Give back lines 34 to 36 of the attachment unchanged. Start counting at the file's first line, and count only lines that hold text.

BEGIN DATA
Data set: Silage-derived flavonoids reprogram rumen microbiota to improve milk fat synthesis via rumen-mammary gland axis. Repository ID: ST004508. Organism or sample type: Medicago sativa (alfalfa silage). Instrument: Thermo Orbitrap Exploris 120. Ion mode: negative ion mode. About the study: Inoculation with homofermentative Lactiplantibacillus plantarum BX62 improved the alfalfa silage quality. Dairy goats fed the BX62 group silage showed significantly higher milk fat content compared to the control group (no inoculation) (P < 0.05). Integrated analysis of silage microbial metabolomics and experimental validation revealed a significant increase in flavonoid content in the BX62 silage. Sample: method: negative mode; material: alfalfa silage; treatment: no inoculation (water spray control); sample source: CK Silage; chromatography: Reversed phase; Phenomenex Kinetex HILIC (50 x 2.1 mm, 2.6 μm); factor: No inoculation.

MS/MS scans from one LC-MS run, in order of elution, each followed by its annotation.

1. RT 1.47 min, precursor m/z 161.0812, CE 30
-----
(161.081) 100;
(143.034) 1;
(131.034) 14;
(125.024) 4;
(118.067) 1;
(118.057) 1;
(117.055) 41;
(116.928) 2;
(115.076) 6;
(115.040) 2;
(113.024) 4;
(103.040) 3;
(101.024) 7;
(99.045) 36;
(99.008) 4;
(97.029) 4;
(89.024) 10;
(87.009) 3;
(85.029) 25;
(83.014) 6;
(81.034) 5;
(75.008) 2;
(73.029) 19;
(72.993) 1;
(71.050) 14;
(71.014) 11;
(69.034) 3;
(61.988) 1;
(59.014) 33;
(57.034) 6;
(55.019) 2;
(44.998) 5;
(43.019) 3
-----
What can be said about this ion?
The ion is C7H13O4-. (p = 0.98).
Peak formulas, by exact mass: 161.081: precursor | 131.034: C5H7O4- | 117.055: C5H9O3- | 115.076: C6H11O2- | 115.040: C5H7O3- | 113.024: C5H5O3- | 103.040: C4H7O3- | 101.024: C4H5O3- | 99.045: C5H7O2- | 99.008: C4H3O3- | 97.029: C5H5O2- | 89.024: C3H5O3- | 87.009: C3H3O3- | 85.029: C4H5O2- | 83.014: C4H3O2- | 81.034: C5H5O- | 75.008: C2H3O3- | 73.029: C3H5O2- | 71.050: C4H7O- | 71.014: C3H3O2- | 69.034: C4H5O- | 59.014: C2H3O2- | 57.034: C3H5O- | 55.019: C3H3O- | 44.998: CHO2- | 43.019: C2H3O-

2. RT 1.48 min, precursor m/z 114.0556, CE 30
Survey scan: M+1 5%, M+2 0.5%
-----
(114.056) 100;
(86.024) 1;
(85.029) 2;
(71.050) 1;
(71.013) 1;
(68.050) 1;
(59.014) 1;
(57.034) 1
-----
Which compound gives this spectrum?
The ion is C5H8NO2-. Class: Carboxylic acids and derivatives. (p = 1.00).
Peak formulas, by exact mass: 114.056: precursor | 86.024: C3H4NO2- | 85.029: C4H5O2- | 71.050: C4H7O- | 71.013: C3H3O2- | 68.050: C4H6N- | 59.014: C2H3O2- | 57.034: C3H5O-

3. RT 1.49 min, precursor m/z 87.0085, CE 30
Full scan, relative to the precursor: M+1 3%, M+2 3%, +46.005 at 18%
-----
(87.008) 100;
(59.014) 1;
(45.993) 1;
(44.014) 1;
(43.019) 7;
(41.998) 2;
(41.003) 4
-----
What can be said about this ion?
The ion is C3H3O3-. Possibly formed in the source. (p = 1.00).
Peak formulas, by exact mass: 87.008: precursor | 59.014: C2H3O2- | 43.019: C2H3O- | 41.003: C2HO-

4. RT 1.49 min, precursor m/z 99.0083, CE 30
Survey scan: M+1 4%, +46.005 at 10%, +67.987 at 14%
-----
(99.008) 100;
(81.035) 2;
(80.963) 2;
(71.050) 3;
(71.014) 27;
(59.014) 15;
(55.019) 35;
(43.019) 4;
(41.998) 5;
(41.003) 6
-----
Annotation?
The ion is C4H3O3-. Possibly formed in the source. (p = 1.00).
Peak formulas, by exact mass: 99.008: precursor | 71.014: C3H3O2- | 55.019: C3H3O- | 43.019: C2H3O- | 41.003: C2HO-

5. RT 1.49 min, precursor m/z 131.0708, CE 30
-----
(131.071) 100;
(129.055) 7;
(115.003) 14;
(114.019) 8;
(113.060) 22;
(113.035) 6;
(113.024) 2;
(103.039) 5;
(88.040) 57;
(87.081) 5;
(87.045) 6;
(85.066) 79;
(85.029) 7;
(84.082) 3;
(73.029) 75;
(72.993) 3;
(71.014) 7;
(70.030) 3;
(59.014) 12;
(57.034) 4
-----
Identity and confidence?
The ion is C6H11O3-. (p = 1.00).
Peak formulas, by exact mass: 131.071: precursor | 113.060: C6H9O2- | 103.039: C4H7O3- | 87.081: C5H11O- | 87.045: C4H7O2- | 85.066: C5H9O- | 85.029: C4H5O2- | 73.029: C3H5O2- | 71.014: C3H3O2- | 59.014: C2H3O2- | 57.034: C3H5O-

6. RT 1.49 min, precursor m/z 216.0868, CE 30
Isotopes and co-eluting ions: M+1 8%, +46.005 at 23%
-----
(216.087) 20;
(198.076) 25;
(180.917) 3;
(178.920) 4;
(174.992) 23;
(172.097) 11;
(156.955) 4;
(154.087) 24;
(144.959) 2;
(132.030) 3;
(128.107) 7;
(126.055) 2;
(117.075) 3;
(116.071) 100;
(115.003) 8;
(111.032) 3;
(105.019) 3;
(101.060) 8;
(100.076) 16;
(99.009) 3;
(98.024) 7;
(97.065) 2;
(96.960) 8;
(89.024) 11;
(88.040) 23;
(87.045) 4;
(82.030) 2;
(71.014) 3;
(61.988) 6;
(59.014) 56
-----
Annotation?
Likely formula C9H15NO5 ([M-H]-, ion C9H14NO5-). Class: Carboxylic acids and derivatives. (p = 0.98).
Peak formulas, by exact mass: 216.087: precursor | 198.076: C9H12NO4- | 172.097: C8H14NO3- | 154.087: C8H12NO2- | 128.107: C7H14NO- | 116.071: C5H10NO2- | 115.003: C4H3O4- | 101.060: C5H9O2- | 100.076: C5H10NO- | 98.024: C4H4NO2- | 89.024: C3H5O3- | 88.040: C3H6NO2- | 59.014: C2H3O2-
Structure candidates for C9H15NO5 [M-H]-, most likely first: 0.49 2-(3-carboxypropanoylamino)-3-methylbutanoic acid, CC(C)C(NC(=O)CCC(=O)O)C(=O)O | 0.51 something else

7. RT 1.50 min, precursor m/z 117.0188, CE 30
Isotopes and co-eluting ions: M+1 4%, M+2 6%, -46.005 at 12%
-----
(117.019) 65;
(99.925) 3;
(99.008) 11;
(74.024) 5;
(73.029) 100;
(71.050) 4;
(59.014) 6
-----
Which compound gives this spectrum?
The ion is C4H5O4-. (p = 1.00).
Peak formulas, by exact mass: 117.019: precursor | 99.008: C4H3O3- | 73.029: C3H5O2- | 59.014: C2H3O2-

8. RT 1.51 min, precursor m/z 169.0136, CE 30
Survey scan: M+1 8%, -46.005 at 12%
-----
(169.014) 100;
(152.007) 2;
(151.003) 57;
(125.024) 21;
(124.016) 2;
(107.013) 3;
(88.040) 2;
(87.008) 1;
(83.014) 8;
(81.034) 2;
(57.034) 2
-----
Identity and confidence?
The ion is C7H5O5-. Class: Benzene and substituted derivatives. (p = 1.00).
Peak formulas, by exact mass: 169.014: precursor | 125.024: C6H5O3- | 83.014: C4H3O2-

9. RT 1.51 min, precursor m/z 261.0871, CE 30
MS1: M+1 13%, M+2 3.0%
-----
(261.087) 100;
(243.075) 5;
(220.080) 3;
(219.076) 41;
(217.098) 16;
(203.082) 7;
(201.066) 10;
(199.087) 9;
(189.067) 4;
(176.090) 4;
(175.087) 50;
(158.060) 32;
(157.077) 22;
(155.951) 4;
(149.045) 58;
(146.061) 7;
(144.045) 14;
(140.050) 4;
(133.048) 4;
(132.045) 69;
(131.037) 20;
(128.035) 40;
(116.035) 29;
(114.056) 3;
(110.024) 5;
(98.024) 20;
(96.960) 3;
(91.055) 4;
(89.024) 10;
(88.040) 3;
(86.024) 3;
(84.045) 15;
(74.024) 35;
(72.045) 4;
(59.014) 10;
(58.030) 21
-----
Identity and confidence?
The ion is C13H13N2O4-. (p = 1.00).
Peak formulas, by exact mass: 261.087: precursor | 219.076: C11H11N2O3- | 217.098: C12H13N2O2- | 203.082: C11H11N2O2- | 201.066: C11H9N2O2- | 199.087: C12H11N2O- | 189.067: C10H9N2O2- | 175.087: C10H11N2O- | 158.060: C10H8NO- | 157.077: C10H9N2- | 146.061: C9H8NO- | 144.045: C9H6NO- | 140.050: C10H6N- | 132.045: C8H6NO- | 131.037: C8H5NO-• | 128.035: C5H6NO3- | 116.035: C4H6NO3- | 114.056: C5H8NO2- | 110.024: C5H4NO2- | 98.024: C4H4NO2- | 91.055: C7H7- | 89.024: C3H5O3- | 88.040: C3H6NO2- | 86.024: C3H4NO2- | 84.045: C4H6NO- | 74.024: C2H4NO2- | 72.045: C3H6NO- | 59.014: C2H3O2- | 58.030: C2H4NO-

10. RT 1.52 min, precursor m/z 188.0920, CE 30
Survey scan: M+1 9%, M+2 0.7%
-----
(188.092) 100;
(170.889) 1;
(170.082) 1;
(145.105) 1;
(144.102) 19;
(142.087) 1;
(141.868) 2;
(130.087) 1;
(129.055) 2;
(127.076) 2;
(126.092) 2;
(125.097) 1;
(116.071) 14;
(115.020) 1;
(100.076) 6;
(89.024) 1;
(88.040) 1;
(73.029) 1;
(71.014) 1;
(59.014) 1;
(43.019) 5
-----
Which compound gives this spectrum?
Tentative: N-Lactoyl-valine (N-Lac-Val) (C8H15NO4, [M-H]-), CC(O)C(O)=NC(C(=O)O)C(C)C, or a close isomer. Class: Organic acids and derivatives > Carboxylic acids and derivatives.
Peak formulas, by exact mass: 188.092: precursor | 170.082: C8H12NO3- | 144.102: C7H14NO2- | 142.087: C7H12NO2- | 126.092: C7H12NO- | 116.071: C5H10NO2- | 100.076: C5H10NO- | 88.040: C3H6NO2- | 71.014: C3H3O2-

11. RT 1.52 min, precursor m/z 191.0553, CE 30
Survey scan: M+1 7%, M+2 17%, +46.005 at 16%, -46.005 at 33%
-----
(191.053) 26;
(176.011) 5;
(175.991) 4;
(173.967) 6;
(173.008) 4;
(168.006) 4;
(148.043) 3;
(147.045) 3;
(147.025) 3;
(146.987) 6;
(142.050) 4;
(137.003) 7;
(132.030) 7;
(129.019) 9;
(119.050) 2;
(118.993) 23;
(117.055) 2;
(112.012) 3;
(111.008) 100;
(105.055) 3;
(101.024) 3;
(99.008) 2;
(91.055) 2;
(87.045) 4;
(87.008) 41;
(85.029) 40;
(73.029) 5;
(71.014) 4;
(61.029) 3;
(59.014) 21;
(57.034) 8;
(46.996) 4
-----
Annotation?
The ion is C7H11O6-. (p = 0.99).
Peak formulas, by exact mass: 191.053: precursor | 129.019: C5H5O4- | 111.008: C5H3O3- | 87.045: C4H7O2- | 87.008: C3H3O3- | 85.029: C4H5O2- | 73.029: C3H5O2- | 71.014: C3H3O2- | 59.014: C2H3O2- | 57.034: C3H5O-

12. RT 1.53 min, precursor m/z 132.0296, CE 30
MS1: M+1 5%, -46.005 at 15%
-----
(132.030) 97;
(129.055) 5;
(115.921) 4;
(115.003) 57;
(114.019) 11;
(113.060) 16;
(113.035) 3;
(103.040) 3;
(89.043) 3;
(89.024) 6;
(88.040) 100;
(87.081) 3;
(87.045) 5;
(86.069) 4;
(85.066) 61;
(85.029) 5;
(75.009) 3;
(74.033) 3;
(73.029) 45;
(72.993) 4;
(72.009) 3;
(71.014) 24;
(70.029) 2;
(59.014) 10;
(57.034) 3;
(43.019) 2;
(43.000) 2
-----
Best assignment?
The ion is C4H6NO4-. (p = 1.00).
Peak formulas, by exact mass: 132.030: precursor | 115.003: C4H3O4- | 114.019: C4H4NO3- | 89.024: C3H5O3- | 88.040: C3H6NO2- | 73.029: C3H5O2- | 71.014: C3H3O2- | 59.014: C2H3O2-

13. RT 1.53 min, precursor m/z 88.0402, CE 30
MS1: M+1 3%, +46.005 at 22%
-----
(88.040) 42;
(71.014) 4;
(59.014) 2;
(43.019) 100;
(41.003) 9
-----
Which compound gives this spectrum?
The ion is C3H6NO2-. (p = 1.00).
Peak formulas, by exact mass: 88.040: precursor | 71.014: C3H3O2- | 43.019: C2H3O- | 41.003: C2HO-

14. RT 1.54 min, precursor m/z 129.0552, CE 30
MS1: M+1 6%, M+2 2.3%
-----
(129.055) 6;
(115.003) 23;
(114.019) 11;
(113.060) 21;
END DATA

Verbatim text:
(57.034) 6;
(55.019) 2;
(44.998) 5;